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 Forum index » Advanced Topics » Hardware
How to spoof MAC address? (Solved)
Moderators: Flash, Ian, JohnMurga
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jh


Joined: 26 Jul 2005
Posts: 17

PostPosted: Mon 16 Jan 2006, 20:41    Post subject:  How to spoof MAC address? (Solved)  

Where in the startup sequence would I add a line to a file to get Puppy to spoof/change my MAC address?

I want the change to occur at the right point in startup so that DNS services will work. Haven't found that correct spot yet.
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babbs


Joined: 10 May 2005
Posts: 397
Location: Running down a highway in Virginia, USA.

PostPosted: Mon 16 Jan 2006, 20:47    Post subject:  

Its my understanding that the MAC address is encoded in the chipset for your network card. Under normal circumstances, there is no reason to need to change it. Is there a reason that you need to spoof another network card?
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jmarsden


Joined: 31 Dec 2005
Posts: 263
Location: California, USA

PostPosted: Tue 17 Jan 2006, 02:38    Post subject:  

babbs wrote:
Its my understanding that the MAC address is encoded in the chipset for your network card. Under normal circumstances, there is no reason to need to change it. Is there a reason that you need to spoof another network card?

Some ISPs track what MAC address is connected to your DSL modem, and (trying to prevent hooking up multiple PCs?) will not "talk" to a second and different device at your location (at least not without a lengthy timeout period with no device connected, or even without calling them up and asking).

So, I suppose, if you had a DSL line from such a provider, but no router and no home network, and you wanted to manually switch the DSL line from a Windows PC to a separate PC running Puppy, it might be handy to set both machines to the same MAC address.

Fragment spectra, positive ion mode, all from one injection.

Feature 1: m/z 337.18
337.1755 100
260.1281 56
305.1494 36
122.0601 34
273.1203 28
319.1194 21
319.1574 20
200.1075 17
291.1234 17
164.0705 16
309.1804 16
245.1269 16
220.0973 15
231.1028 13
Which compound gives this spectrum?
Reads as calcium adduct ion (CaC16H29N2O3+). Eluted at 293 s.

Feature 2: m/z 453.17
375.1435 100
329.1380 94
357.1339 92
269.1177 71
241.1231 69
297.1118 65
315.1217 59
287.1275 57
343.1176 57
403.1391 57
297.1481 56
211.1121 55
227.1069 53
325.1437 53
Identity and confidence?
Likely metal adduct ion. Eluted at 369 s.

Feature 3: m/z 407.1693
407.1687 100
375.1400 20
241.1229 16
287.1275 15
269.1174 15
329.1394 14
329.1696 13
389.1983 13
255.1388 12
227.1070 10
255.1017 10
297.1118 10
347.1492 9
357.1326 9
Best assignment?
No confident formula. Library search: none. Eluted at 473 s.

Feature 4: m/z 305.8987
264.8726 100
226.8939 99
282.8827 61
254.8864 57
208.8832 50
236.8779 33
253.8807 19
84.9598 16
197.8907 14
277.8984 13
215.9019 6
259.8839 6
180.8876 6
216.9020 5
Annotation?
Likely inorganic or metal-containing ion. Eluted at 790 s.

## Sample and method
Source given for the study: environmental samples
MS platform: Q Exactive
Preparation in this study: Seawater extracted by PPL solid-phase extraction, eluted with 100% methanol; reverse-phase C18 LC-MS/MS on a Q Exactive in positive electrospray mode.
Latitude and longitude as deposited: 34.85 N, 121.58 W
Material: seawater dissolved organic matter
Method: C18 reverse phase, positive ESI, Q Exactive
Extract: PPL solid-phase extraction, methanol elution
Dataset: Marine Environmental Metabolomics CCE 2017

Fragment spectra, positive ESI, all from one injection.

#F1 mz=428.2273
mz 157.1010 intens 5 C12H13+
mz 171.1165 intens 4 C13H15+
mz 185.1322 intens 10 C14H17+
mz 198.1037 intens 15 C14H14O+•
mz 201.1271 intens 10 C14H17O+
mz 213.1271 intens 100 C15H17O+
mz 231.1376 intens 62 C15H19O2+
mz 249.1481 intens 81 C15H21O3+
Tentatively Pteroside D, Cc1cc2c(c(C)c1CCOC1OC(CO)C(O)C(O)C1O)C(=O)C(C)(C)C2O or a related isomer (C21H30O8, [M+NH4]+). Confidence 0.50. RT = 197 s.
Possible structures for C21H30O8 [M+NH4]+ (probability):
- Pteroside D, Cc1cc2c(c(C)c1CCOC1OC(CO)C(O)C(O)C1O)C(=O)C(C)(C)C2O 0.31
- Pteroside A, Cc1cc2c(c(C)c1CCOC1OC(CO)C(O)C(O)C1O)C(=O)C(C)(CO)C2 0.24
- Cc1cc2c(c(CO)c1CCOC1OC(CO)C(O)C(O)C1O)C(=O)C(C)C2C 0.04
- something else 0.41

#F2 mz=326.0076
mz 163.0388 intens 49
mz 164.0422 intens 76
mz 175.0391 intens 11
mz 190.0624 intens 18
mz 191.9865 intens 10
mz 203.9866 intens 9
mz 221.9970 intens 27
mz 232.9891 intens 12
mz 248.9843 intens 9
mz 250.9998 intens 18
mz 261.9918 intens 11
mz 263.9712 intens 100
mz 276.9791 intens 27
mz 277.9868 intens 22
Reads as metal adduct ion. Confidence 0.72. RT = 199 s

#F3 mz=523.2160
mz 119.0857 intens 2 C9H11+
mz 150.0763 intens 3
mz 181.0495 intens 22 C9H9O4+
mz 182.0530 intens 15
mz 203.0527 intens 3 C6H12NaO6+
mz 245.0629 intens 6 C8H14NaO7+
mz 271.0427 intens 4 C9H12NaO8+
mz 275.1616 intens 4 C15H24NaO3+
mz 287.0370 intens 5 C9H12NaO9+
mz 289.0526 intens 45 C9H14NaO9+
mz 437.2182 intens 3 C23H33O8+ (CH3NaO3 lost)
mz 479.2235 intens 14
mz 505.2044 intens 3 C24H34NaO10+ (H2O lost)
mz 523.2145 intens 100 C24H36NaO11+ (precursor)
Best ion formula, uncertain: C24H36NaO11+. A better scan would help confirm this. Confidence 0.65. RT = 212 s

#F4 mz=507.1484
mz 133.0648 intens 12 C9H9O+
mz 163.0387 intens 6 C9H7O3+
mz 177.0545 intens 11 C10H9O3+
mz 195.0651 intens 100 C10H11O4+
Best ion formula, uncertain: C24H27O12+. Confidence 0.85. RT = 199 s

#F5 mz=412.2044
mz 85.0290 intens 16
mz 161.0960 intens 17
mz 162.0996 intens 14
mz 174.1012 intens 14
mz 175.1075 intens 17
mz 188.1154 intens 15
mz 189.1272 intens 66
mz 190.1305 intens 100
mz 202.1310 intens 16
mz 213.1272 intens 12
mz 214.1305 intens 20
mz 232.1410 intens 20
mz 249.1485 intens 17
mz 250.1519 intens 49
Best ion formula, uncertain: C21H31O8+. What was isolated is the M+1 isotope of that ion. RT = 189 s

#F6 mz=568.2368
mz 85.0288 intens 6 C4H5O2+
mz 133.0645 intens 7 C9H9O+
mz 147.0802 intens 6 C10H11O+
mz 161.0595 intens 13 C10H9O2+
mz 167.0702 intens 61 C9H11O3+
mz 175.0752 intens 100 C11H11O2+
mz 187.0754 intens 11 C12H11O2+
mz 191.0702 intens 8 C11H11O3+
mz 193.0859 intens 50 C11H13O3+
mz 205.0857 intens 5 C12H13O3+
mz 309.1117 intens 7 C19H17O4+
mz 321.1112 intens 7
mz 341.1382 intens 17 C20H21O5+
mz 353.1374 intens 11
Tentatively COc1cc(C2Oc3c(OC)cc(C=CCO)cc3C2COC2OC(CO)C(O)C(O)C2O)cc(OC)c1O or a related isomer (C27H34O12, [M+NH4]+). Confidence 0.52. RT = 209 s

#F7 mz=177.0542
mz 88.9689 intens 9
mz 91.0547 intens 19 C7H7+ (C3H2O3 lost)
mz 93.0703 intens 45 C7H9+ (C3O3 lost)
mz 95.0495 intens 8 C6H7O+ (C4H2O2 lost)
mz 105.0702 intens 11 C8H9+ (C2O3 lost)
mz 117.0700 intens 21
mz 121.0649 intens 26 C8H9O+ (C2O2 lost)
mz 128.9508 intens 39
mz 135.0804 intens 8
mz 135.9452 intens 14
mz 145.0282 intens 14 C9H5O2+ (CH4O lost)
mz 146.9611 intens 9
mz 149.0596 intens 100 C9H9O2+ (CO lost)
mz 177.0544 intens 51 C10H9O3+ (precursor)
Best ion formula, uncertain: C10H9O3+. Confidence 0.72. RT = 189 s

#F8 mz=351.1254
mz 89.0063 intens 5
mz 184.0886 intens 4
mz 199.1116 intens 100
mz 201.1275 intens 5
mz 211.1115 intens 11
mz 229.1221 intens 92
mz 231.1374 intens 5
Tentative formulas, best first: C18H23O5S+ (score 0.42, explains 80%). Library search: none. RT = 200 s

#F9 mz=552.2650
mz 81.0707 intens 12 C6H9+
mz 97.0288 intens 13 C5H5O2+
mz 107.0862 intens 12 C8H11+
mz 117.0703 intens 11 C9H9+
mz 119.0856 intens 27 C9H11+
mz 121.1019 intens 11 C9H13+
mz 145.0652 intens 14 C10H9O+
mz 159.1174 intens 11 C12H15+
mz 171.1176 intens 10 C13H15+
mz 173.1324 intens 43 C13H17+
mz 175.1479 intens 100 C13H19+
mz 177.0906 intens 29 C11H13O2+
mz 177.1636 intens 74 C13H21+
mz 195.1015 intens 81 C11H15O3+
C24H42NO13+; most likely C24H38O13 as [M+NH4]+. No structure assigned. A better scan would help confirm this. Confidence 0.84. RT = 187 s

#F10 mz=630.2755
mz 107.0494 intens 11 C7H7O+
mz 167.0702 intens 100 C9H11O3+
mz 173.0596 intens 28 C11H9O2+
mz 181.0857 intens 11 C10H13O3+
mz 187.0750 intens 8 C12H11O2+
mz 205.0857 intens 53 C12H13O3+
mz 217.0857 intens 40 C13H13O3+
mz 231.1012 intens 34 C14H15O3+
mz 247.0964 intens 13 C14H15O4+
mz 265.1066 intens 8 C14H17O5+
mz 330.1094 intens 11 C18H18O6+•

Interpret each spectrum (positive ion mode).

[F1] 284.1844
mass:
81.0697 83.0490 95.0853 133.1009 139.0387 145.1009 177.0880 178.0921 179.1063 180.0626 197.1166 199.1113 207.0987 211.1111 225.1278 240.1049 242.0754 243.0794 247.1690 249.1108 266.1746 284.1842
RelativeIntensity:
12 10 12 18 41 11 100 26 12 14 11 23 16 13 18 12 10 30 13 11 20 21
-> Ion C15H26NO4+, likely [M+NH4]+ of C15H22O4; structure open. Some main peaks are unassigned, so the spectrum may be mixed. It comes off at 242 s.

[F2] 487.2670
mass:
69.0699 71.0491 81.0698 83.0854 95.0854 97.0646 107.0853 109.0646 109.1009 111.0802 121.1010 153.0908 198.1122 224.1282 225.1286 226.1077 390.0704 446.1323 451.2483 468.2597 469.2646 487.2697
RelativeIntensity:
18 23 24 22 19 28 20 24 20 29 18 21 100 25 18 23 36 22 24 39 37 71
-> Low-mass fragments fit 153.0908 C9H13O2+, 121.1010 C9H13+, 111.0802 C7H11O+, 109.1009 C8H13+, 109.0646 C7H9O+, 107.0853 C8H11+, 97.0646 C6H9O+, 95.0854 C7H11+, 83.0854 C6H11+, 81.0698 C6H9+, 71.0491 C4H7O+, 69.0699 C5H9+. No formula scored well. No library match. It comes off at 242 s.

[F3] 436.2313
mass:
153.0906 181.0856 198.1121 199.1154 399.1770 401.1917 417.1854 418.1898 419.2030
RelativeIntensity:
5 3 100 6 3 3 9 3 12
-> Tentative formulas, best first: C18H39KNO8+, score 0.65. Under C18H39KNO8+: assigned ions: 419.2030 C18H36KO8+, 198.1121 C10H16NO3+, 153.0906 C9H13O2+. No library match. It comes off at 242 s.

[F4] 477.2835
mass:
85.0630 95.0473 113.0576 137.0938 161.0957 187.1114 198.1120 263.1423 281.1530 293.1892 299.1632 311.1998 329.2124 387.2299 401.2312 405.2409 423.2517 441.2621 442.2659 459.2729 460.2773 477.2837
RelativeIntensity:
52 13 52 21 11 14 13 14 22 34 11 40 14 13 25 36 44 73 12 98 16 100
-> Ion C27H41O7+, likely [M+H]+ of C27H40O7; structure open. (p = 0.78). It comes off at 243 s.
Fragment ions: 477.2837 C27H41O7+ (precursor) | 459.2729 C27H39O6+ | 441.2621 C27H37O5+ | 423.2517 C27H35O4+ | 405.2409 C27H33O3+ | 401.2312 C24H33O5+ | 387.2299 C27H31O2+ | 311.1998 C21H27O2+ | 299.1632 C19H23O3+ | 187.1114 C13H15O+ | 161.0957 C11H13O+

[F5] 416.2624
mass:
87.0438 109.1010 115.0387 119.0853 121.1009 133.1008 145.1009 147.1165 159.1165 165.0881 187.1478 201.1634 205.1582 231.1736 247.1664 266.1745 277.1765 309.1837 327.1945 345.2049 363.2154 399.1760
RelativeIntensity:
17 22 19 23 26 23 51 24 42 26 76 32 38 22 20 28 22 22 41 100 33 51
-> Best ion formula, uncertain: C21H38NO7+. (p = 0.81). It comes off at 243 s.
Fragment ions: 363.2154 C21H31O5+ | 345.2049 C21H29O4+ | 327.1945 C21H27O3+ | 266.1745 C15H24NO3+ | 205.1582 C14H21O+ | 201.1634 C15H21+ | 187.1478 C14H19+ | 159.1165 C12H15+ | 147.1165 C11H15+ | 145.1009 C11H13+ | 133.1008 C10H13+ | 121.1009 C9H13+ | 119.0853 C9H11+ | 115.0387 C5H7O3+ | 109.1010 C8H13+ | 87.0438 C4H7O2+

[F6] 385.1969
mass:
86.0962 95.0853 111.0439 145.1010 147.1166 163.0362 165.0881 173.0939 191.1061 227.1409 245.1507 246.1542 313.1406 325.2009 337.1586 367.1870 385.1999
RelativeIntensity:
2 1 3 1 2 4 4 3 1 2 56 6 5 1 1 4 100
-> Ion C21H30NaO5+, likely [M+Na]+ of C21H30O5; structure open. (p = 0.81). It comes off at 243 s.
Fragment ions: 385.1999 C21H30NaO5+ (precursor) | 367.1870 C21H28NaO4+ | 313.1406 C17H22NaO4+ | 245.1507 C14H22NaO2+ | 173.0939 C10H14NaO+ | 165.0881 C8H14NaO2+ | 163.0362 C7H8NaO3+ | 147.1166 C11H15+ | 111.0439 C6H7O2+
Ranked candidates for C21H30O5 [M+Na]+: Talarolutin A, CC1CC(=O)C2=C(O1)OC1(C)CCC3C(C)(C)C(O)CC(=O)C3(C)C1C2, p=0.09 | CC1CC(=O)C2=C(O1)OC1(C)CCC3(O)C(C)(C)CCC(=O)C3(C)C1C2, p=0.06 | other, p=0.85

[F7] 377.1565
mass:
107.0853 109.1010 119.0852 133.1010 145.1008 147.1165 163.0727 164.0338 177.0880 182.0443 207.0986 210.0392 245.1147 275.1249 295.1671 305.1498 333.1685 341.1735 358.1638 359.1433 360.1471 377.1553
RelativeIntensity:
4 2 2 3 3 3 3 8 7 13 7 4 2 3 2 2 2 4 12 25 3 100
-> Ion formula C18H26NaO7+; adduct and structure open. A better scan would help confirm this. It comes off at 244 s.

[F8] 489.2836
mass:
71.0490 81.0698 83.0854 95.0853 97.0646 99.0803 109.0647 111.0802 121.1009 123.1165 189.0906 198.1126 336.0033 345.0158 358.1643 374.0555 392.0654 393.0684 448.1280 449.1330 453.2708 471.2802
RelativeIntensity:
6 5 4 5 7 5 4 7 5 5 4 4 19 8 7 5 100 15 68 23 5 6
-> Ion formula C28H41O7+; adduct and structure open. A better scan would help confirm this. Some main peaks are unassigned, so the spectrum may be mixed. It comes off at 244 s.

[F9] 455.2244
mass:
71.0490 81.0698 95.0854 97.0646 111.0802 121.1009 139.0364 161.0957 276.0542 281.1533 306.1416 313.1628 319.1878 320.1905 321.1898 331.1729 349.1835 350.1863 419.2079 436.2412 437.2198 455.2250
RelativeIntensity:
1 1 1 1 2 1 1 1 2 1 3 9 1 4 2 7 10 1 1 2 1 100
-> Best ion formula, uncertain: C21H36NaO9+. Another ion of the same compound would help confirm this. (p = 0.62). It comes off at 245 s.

The way to do so temporarily in Puppy would be to use the ifconfig command with the hw ether option, like this:
Code:
# ifconfig eth0 hw ether 00:E0:4C:78:65:BF

How to make that stick through reboots ... is a different question. I'll let someone else answer that part, because I've yet to investigate how Puppy stores and uses network config info myself!

Jonathan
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babbs


Joined: 10 May 2005
Posts: 397
Location: Running down a highway in Virginia, USA.

PostPosted: Tue 17 Jan 2006, 02:50    Post subject:  

Thank you for clearing that up for me Jonathan. Smile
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Flash
Official Dog Handler


Joined: 04 May 2005
Posts: 10930
Location: Arizona USA

PostPosted: Tue 17 Jan 2006, 12:15    Post subject:  

Let us know if that actually works. It's my impression that the MAC address is transmitted by the modems at the hardware link level. The OS has no direct control over what the hardware sends when queried. If that's so then I don't see how you could spoof it through the OS.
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mayakovski